He's aware of what his kids are doing online, which may or may not be easier to do with the help of the Secret Service. But he's providing a decent model for behavior for the rest of us.
They're going to alert members of the public of the presence of the cameras and ask for permission to film. This may not be the perfect solution, but it's at least one acceptable option for maintaining some privacy rights.
Press a button, order a restock of something you use around the house. It's either the height of laziness or the peak of consumer-economic genius. Maybe both.
But because Donald Trump is a wickedly unqualified, undisciplined, and unthinking Republican candidate, Hillary Clinton is getting a free pass on what should be massively damaging news. That's the problem with nominating an awful candidate. John Kasich, Jeb Bush, Lindsey Graham, or Marco Rubio all could have ridden the lousy insurance news to a bump in the polls...but the Republican Party is stuck with the Orange Menace instead.
Practical over short distances, within metropolitan areas? Let's not count on it. But the future of commercial aviation may very well look like this: Small, self-piloting aircraft ferrying perhaps six passengers at a time over distances of 100 to maybe 500 miles. Likely these would do best when paired with electric propulsion rather than combustion engines. There's a lot of traffic on the Interstate and primary highways across this country that involve people taking multi-hour car trips. An on-demand air service for this kind of travel, made economical by self-piloting aircraft, low-maintenance electrical propulsion, and the use of secondary airports, could certainly beget a whole lot of advantages.
(Video) One of the best-ever political spots, and it's for nothing more than a local office. But it does illustrate an important principle: People want their government officials to be competent, even if that makes them lovably goofy as individuals.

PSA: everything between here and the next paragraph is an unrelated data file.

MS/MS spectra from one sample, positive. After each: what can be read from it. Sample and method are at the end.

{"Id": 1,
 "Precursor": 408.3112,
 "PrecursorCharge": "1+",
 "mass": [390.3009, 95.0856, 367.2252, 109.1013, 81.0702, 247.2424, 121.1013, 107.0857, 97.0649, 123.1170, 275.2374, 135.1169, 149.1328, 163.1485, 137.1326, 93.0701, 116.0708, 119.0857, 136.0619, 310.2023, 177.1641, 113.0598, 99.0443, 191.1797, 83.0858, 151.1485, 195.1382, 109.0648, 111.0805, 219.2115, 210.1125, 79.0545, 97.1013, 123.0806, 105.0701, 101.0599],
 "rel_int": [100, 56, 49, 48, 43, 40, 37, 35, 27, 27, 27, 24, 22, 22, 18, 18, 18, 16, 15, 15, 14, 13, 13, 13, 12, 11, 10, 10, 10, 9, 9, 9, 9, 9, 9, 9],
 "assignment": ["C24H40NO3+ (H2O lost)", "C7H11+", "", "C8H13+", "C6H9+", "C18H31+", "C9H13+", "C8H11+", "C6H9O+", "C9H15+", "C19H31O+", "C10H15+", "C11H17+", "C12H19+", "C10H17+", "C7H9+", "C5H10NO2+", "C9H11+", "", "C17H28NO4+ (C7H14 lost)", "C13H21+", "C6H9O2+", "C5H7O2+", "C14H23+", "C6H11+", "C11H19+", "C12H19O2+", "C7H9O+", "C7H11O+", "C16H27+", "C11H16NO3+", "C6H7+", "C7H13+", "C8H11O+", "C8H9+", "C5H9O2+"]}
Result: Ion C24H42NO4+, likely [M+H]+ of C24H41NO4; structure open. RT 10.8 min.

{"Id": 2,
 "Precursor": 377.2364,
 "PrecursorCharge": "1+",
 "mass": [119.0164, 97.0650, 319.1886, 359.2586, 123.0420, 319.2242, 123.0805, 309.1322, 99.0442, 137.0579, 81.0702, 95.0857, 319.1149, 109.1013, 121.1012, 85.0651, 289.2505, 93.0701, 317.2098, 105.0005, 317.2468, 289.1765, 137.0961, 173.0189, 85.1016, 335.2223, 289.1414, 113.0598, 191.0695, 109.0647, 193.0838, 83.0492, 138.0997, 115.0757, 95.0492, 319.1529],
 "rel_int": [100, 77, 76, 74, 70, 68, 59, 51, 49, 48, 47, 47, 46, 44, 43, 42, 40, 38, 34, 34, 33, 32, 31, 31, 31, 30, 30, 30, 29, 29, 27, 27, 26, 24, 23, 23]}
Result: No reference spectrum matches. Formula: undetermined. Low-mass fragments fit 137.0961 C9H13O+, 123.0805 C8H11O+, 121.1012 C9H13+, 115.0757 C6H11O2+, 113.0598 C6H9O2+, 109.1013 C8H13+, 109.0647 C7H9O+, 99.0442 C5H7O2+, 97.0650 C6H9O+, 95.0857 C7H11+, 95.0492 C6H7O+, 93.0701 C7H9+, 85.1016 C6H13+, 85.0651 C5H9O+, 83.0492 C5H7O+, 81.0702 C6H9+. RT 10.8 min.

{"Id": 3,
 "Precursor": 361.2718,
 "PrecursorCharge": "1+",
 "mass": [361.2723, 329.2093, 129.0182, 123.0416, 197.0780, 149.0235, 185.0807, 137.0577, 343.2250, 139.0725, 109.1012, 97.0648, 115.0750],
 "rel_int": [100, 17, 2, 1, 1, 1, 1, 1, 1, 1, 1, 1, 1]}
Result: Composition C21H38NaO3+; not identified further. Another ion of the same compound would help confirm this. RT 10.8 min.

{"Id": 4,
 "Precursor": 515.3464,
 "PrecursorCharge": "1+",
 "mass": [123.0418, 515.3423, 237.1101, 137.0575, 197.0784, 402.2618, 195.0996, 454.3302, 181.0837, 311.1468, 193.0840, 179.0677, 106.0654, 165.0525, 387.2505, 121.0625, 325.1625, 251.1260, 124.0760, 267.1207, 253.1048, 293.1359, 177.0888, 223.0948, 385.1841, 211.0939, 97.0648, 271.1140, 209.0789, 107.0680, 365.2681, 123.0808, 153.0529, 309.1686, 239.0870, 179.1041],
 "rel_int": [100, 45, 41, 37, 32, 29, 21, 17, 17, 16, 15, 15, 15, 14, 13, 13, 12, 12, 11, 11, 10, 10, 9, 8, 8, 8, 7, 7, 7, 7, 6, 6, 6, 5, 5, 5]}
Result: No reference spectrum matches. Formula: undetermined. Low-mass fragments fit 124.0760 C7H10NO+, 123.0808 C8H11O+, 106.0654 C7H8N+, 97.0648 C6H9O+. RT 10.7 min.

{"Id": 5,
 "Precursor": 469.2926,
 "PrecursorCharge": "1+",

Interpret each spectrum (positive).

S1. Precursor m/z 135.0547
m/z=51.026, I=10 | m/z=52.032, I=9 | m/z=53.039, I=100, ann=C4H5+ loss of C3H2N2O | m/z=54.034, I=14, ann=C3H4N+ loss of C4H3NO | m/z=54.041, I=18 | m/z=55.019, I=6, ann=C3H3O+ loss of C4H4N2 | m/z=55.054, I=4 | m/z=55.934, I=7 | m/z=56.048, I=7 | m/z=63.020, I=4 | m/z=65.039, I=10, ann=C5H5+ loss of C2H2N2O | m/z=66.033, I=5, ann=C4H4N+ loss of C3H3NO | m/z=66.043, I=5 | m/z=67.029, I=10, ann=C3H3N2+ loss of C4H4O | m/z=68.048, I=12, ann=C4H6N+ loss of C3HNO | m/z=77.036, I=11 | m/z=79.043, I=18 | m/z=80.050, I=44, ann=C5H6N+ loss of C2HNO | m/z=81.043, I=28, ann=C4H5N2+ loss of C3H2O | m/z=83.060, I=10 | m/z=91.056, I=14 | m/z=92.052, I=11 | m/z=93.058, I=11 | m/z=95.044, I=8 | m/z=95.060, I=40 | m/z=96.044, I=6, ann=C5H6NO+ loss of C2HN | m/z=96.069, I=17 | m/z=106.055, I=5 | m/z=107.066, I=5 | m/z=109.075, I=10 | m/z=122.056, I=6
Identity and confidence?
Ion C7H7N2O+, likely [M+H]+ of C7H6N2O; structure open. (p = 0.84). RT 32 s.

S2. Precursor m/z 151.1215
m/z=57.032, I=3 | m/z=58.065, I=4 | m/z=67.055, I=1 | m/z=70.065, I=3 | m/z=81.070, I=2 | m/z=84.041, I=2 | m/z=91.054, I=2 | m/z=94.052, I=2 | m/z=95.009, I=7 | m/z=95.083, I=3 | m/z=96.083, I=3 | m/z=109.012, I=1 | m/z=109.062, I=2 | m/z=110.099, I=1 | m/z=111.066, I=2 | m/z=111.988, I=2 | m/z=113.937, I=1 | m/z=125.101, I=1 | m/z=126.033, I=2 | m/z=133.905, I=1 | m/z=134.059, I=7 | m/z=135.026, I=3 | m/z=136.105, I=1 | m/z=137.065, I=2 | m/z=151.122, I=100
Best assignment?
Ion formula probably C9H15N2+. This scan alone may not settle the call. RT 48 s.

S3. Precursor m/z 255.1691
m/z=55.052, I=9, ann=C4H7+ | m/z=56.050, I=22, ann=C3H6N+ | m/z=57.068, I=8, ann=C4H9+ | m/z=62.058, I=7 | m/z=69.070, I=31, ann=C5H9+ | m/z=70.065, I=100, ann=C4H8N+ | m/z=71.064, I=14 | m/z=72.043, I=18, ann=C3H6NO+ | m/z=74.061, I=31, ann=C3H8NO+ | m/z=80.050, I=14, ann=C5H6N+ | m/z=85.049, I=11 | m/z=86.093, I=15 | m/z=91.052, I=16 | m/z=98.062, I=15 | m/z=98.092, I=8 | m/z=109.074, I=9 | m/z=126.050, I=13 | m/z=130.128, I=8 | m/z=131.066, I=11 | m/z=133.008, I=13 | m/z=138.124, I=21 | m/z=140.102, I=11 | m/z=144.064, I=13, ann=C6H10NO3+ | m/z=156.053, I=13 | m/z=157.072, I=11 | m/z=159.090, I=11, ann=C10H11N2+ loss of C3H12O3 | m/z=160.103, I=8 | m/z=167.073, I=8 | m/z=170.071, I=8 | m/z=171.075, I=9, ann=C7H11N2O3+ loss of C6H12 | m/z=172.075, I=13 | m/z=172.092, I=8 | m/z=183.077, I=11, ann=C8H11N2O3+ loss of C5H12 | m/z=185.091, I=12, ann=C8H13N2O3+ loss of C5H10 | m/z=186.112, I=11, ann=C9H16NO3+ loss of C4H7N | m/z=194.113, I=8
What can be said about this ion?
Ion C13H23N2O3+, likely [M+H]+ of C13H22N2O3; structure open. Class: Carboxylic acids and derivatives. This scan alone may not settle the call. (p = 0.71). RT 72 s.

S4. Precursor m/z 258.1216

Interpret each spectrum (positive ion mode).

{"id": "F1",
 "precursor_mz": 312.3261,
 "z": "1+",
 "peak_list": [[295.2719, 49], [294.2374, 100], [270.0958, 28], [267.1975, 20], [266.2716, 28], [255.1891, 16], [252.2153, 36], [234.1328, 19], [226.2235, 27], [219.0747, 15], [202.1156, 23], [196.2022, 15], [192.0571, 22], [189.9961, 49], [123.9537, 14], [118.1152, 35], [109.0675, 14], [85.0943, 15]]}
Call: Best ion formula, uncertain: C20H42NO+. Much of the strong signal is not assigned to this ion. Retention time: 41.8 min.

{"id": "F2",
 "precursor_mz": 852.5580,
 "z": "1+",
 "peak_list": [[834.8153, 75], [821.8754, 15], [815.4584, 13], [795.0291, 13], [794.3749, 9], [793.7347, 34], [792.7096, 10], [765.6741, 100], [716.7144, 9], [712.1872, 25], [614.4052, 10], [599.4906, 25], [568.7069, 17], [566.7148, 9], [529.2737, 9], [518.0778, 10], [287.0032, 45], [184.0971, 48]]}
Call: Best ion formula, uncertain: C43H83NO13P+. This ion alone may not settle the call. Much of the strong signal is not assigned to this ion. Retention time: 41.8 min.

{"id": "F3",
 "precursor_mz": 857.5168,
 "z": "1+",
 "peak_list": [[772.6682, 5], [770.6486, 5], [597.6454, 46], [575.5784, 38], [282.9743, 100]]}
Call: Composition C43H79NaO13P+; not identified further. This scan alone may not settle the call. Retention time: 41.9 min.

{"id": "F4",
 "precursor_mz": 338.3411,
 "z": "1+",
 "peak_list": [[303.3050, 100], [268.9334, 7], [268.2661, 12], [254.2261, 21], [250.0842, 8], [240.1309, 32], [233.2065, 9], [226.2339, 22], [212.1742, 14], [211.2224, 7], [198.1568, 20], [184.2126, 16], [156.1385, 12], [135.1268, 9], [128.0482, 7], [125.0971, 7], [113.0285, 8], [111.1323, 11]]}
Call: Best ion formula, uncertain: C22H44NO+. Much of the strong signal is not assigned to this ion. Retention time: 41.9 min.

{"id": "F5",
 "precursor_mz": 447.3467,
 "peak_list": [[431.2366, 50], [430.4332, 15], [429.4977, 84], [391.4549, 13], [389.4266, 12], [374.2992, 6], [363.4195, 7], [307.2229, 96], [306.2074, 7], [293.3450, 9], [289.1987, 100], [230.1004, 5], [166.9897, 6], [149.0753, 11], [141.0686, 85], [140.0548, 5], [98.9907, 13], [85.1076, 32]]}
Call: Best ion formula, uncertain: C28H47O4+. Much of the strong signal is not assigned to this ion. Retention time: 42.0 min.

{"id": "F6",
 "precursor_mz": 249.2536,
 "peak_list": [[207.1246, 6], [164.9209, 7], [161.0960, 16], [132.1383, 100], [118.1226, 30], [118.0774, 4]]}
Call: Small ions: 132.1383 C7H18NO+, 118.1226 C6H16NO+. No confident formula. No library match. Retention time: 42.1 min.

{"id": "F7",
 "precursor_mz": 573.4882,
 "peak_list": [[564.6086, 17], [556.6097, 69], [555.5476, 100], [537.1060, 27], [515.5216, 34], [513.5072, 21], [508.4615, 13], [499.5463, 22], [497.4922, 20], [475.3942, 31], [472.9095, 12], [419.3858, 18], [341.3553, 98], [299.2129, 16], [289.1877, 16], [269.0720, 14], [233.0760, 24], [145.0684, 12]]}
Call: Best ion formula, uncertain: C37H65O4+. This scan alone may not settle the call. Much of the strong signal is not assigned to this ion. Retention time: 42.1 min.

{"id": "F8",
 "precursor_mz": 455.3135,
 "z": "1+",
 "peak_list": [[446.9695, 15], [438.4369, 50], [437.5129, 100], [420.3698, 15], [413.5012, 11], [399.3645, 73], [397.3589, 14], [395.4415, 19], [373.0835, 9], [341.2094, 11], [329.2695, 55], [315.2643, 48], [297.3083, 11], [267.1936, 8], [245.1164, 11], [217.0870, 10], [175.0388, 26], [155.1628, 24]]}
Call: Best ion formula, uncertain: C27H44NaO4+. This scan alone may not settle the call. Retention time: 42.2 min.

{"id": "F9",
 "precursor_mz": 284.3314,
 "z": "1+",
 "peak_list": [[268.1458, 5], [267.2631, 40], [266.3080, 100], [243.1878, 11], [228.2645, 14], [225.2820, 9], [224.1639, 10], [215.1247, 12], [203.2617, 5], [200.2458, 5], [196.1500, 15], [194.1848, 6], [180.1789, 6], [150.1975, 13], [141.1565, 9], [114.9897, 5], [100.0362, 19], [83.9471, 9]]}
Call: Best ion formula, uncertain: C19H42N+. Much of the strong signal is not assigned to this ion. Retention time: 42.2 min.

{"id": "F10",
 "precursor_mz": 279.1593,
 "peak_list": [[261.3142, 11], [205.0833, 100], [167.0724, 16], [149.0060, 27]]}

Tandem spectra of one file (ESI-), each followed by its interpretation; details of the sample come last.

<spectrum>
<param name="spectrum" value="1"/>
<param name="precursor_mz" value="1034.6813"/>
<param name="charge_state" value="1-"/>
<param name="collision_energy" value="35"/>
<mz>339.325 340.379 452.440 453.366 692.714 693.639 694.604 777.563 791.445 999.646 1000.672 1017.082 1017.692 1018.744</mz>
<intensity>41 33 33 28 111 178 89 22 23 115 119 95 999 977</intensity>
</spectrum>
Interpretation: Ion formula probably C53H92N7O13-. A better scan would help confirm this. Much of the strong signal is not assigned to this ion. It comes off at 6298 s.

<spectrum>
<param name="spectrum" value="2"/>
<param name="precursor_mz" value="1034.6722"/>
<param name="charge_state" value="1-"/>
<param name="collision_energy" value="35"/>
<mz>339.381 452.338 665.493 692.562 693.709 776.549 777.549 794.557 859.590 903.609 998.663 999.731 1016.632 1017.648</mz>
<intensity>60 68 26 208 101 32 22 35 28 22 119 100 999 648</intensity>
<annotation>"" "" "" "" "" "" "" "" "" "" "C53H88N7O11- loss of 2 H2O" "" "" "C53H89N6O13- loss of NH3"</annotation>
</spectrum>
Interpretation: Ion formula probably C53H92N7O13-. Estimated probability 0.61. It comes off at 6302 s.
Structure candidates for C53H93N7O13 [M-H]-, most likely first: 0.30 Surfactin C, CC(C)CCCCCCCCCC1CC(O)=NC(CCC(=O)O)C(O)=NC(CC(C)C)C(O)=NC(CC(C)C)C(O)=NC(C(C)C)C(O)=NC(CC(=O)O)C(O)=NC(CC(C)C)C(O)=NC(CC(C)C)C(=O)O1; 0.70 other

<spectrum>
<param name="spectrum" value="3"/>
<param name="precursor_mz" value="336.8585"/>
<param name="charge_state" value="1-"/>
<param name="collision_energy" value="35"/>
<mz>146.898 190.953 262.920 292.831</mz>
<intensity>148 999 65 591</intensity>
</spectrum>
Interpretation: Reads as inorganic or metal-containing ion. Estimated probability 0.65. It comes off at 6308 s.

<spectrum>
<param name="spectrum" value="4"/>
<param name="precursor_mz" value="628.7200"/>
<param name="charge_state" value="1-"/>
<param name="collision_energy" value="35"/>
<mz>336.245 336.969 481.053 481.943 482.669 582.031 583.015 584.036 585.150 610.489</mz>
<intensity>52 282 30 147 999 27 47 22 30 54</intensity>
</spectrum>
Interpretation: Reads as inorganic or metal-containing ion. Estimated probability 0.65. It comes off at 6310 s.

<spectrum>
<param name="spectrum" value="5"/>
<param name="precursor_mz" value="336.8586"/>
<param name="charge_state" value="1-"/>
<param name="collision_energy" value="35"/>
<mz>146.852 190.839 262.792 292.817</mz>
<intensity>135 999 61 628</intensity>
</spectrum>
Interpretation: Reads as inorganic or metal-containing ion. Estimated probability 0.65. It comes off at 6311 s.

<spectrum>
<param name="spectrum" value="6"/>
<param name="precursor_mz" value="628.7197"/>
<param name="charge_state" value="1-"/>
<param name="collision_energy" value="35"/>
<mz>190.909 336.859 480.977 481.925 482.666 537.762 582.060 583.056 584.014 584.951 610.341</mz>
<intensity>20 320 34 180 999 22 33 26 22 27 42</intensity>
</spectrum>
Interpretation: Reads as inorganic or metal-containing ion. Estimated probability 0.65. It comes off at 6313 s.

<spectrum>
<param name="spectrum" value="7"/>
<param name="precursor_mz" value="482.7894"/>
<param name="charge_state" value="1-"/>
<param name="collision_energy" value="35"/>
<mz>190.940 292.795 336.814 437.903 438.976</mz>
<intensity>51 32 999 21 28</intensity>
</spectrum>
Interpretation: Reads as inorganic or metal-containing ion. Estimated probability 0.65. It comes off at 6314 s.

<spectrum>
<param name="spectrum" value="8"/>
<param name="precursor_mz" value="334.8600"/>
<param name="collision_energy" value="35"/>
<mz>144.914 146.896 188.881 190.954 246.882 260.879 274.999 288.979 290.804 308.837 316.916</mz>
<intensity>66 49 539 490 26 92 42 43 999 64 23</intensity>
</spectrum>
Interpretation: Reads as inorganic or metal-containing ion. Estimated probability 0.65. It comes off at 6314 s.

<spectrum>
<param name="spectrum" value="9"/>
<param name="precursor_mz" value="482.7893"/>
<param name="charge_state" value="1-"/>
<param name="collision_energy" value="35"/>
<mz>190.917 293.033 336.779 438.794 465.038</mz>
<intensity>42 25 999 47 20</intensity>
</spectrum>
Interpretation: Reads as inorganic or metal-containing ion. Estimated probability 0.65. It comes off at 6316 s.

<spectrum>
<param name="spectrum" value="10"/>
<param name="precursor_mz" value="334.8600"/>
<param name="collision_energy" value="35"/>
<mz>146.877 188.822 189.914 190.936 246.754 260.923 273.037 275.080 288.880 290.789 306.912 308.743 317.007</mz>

Domain names are cheap. Don't let them out of your sight.
As when the state tried to raise and flatten the statewide sales tax a few years ago, the appeal is not from those who want higher costs, but rather from those who want uniformity across jurisdictions. Of course, raising the minimum wage is only a symptomatic act if it fails to address the question of why people are only earning the minimum wage. We need to dig deeper and find out what obstacles are keeping people from raising their own level of human capital.
An overwhelming majority go for Clinton, even though many have grave reservations about her. Literally none of the major papers have endorsed Trump. Several have endorsed Johnson, including the Detroit News and the Chicago Tribune. Many, like the Cedar Rapids Gazette, are endorsing their first Democratic tickets in a very, very long time.
A hilariously brilliant but magically unpretentious guide to better writing and speaking
Dissatisfaction with conventional politics isn't just an American phenomenon. The question is whether the discontent expresses itself in ways that become fundamentally constructive towards something better. It's not enough to just emit a primal scream.
Blitzer's usual television style -- a half-yelled, rapid-fire stream of new "urgencies" -- isn't all that useful in the grand scheme of things. But he shines in this clip where he repels an assault of stupidity from a Trump surrogate who doesn't grasp the consequences of attacking the concept of the free press. The means by which Trump has openly undermined freedom of the press on a grand stage are unforgivable.
A thorough and eye-opening view of the businesses that Chinese companies are buying overseas
Fortunately, we all have the free will to construct a lot of good characteristics, even if nature has sealed some parts of us in place from birth. It's not really an exaggeration to say that you are your habits -- and good habits are surprisingly easy to adopt.
With the party chair admitting they may need to reevaluate the "consequences" promised against some of the 2016 candidates who refused to back Donald Trump, consider this: The reconstitution of the party as a functioning organism will specifically require the participation of people who saw what was happening this year and took a stand against it.